After the lengthy design period and initial construction, the car went through a continual test-and-tune process. “The designers were always on standby… we had design changes happening from test to test.” Unlike most race cars, which compete in controlled, replicable conditions, rally is grueling and damage is frequent. Since VSC also handles running the Subaru car on top of building it, they’re also responsible for fixing it, and that means rapidly finding weak points and eliminating them with iterative testing. 

Mechanics start training on the design, and attention is paid to how repairs could be done more quickly. “The brakes need to be extremely serviceable… it’s not unknown for a brake disc to crack [on stage] and we need the ability to swap that out in a matter of minutes.” Anything that can minimize time spent in repairs between stages is key at a rally. The mechanics, at this point, start memorizing important torque specs and common repairs, which ideally won’t change much from the old car to the new one. 

“We start[ed] with the rulebook…  the car we’re running right now that was designed from the ground up around the regulations.”

Subaru Motorsport USA drivers Brandon Semeneuk and Travis Pastrana offer feedback on the car during testing. “We’d ask them, like, hey, how do you feel in the car?” And issues with comfort, pedal placement, or chassis tuning can be tweaked to taste. “We keep comments at all the rallies… so we can always hear about things they don’t like.”

This means the design process still isn’t really finished, despite the new WRX having run (and won) three rallies already this year, explained Edmiston. “We’re still at the point of doing development… So every rally, we’ll send an update to the drivers and co-drivers [about] things we’ve changed on the car.” This process will continue through the rest of the season, with the big gaps between stages getting the most drastic overhauls.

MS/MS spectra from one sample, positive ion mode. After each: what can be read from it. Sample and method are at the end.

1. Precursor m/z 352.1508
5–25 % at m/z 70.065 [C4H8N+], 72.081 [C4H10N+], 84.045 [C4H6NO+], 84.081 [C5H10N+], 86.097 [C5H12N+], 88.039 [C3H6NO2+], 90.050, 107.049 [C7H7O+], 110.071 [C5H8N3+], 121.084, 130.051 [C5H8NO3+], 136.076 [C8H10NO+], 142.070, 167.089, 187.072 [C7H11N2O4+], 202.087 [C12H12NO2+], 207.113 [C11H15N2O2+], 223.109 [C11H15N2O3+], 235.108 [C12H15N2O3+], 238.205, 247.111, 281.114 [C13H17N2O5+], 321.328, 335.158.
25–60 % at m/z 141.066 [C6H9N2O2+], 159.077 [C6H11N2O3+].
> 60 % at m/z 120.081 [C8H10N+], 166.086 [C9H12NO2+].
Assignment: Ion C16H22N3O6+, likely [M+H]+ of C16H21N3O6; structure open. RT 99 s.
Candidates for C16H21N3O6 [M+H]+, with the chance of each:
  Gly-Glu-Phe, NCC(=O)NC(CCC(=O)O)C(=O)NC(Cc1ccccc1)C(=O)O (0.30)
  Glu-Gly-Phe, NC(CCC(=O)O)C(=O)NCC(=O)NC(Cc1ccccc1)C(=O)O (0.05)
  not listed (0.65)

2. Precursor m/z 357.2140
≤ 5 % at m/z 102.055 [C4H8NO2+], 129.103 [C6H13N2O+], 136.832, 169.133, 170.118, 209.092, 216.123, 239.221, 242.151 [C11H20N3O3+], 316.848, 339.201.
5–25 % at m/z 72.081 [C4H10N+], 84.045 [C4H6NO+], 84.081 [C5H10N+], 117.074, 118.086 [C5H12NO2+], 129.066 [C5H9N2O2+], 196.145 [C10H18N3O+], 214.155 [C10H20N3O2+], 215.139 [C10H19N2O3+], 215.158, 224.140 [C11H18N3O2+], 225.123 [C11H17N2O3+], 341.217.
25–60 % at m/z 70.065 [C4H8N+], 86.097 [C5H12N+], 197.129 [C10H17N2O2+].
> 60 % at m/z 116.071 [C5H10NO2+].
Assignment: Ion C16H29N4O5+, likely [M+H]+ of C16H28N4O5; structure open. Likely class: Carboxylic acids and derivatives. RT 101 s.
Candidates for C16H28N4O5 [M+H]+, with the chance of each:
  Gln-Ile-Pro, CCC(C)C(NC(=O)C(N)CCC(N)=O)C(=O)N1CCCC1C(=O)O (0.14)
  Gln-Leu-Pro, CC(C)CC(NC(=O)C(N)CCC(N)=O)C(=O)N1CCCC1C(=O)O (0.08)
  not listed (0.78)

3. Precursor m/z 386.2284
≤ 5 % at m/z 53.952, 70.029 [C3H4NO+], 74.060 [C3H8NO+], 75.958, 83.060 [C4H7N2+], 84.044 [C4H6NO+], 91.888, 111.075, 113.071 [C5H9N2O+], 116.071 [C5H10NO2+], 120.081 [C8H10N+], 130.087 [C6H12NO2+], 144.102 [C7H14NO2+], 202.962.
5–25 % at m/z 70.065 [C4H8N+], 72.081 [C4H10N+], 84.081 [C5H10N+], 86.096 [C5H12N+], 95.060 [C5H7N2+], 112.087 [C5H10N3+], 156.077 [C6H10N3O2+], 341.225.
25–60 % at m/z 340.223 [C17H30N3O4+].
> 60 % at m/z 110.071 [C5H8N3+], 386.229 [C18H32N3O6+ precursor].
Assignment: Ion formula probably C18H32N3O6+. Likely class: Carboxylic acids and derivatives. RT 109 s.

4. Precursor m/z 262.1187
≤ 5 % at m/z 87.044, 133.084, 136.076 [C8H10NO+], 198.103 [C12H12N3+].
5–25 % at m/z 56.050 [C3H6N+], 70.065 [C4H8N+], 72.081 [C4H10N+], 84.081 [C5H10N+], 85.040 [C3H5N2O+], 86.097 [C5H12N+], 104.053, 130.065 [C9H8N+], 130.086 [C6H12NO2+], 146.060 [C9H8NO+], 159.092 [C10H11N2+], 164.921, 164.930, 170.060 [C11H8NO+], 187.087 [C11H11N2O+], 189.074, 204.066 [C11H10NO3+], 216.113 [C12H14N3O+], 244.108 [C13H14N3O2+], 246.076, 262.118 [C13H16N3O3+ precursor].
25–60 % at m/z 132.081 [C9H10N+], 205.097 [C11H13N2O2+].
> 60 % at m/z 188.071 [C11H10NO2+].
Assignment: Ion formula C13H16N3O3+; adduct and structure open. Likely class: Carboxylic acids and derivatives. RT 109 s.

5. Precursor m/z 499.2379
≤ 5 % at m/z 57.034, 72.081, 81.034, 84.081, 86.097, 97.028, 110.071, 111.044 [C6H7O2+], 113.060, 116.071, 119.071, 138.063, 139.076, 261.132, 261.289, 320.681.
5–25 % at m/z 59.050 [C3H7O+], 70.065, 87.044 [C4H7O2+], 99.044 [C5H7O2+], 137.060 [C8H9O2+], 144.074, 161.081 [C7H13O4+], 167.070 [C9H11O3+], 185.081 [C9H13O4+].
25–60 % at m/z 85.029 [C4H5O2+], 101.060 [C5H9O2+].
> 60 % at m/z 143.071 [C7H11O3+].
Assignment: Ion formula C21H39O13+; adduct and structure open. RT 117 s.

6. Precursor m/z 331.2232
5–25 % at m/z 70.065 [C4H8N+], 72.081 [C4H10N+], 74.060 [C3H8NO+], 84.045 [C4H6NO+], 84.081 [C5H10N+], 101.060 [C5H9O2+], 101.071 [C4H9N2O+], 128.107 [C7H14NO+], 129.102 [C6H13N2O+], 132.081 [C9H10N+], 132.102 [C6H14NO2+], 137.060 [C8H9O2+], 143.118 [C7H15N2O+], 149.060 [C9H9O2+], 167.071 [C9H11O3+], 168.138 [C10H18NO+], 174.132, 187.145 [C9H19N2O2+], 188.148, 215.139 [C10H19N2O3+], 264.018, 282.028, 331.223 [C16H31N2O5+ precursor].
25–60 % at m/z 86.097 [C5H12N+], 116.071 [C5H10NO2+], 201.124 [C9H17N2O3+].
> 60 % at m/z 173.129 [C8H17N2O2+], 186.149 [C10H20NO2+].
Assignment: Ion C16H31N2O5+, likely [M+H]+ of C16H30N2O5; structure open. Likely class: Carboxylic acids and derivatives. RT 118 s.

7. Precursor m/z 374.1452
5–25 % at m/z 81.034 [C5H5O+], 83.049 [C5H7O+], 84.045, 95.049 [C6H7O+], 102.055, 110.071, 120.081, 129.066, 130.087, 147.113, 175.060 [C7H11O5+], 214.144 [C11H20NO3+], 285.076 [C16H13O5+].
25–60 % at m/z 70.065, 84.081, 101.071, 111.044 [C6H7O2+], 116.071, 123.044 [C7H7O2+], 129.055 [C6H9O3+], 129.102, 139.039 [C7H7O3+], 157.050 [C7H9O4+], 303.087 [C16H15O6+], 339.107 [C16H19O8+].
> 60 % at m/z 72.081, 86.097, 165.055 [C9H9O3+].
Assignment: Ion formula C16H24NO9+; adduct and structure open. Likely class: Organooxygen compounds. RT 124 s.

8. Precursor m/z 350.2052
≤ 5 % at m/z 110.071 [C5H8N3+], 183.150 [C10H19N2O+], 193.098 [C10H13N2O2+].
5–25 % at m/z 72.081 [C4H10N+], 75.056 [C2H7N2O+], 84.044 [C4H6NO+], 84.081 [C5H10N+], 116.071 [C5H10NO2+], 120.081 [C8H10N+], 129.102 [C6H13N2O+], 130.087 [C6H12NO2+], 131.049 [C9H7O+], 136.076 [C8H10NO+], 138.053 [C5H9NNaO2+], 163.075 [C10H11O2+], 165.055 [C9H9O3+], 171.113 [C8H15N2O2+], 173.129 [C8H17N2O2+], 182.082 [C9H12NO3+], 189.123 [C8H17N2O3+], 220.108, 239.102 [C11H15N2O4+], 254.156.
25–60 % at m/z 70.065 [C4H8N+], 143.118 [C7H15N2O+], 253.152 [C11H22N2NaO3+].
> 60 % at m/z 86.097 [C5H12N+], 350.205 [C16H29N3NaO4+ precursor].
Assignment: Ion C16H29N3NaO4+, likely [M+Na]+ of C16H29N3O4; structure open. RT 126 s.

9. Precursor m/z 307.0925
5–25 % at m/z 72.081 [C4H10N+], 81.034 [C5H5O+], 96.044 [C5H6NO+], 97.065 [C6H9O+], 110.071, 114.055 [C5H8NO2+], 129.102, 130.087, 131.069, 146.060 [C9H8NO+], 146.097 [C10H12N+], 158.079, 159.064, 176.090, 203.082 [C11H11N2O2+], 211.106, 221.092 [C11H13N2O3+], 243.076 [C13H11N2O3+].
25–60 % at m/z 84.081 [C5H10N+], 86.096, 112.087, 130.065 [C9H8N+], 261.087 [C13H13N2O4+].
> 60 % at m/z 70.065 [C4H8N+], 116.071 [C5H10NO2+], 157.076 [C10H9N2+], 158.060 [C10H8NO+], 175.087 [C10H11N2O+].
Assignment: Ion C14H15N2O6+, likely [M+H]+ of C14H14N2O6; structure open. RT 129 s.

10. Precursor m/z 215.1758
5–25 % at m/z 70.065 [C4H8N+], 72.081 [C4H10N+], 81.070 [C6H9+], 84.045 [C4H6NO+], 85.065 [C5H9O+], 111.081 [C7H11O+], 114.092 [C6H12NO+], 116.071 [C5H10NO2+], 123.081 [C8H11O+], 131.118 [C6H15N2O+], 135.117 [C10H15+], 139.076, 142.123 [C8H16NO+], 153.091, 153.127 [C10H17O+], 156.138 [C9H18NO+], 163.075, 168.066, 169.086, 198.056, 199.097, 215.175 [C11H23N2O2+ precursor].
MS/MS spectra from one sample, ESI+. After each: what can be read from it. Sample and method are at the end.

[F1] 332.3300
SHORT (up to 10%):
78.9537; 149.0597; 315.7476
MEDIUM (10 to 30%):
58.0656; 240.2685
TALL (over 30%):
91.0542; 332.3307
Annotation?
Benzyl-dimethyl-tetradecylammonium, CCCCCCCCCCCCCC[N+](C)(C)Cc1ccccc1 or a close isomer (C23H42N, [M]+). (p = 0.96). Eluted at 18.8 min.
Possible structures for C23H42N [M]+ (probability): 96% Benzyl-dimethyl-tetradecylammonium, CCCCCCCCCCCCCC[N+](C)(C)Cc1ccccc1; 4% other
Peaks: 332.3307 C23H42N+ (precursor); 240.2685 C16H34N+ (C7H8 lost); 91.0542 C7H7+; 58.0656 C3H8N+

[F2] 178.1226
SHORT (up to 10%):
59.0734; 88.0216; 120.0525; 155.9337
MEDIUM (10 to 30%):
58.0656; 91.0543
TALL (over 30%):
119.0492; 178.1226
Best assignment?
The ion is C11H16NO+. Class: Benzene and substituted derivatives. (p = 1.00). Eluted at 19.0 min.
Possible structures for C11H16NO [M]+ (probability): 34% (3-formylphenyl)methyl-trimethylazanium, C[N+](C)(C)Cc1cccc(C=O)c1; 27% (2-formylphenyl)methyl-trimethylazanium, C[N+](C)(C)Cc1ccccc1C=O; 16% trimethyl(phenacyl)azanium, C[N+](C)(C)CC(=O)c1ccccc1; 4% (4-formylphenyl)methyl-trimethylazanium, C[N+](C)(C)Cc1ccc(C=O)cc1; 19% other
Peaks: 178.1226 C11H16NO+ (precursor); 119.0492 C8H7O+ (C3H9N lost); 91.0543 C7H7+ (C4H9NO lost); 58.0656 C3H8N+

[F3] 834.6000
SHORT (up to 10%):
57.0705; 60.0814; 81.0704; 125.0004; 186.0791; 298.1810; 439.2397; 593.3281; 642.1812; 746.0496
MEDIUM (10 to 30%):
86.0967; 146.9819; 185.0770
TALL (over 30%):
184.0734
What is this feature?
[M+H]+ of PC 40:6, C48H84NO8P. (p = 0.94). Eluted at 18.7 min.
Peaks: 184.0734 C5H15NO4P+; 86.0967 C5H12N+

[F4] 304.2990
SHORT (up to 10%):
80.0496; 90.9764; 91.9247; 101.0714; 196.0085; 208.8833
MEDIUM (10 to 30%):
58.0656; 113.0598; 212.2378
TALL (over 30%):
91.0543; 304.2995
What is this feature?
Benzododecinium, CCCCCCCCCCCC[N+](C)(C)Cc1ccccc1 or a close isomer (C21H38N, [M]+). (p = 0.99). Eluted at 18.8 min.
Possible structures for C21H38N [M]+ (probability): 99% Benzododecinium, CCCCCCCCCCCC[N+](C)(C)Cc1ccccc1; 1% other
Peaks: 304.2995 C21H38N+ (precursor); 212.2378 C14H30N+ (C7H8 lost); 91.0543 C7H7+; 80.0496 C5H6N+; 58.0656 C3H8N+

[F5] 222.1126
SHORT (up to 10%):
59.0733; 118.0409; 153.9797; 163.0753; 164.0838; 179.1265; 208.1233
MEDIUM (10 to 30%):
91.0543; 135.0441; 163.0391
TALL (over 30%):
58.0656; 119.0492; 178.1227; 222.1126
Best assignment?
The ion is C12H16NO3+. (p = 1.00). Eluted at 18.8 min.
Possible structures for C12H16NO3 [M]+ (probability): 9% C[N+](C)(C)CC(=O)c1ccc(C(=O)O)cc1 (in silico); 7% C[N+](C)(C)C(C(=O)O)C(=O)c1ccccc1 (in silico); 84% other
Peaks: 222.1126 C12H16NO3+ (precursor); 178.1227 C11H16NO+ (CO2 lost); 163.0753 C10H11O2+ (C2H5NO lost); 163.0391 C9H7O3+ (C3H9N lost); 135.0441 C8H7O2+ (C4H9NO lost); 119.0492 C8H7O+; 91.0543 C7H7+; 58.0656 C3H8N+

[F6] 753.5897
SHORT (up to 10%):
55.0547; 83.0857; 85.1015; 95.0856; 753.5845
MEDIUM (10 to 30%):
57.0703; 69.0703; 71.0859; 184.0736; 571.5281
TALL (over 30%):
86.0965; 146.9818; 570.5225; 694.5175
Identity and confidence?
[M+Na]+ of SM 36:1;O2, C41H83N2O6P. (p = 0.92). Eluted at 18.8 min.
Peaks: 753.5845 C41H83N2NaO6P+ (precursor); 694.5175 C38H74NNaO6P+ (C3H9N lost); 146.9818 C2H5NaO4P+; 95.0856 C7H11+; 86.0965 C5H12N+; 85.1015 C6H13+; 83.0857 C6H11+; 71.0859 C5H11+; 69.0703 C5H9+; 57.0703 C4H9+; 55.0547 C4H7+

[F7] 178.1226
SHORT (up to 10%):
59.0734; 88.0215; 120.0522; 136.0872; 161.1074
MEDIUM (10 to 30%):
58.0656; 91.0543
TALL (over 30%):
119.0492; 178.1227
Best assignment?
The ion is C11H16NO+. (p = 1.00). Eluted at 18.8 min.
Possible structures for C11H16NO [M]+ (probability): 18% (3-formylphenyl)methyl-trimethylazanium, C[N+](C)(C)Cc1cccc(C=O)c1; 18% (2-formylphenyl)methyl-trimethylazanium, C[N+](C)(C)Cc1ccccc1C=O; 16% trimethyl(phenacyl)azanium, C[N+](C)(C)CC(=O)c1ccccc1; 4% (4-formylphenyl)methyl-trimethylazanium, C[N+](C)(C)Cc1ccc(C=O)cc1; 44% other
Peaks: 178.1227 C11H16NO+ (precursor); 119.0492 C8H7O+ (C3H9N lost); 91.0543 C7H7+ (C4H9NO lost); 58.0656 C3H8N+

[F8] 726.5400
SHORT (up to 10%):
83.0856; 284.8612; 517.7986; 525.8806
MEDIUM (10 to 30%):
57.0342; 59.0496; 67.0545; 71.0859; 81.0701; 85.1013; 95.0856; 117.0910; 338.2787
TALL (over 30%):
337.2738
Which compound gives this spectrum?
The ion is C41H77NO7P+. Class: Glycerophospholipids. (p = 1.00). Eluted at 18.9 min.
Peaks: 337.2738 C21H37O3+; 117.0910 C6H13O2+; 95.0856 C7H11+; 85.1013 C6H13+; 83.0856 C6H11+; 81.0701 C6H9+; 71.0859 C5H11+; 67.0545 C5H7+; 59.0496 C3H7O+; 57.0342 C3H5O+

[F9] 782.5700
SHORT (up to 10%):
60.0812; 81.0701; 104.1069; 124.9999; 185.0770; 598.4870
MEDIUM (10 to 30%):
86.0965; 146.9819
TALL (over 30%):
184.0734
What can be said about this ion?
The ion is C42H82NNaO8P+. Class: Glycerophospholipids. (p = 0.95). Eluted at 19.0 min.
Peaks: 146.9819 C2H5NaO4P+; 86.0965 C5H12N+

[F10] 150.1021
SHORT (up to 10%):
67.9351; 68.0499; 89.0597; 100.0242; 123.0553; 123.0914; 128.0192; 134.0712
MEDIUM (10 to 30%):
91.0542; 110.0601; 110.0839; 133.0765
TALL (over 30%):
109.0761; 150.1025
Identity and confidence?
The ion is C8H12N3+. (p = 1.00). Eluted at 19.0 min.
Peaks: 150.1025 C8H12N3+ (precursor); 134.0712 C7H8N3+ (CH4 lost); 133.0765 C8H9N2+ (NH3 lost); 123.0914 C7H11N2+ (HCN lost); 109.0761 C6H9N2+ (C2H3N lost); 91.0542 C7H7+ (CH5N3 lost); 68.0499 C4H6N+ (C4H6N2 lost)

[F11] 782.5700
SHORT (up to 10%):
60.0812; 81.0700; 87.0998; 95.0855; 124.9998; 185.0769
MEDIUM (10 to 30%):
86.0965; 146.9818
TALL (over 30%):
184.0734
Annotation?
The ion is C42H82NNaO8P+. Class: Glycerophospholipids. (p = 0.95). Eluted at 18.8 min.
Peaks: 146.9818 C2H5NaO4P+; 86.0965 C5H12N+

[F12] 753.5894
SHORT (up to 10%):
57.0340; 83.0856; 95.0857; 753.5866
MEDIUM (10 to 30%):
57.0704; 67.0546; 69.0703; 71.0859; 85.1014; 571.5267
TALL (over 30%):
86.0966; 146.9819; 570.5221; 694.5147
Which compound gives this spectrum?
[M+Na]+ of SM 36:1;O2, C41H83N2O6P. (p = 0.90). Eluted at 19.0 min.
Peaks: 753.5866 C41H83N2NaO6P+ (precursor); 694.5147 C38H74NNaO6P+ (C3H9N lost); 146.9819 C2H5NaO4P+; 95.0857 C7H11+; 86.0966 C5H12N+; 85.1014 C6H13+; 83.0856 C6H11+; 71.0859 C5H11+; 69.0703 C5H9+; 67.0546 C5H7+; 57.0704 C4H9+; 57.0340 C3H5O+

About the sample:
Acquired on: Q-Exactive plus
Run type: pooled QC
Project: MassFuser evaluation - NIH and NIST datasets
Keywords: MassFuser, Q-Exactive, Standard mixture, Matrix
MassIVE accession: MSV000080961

Subaru WRX ARA Rally Car Build Process

The Secret Sauce: Parts Tracking, Strangely

The biggest development in the new car, however? “It’s our cleanest build of a race car… I’ve worked on here,” said Edmiston. The clean-sheet design and methodical iteration allowed for much better documentation of how, exactly, the new cars were put together. “In the past we’ve had some parts that [were] fabricated by the technicians… we say ‘oh, that’s the only one we’ll need. We’ll never have to build another.’ Five years later… we need a replacement, how do we make that part?” It’s not the sexiest or highest-tech, but documentation ensures that “when we build any future cars, they can come out exactly the same.” 

Currently, VSC has two ready-to-race WRXs and a third development car; their team is just sixty people, which constrains how much the company can do at any one time. The company is always shifting priorities depending on the time of the rally season, how the cars have held up, and what other automotive projects are on the table (VSC also builds rallycross Subarus and has even created some of the late Ken Block’s one-off Gymkhana stunt cars). 

Olympus Rally 2024

The next stage the VSC Subaru will run is the Oregon Trail Rally on the outskirts of Portland the weekend of May 17. Having recently attended a national ARA event, all I can say is that if you really want to understand how much of an engineering marvel a rally car is, go watch it fly through the air yourself.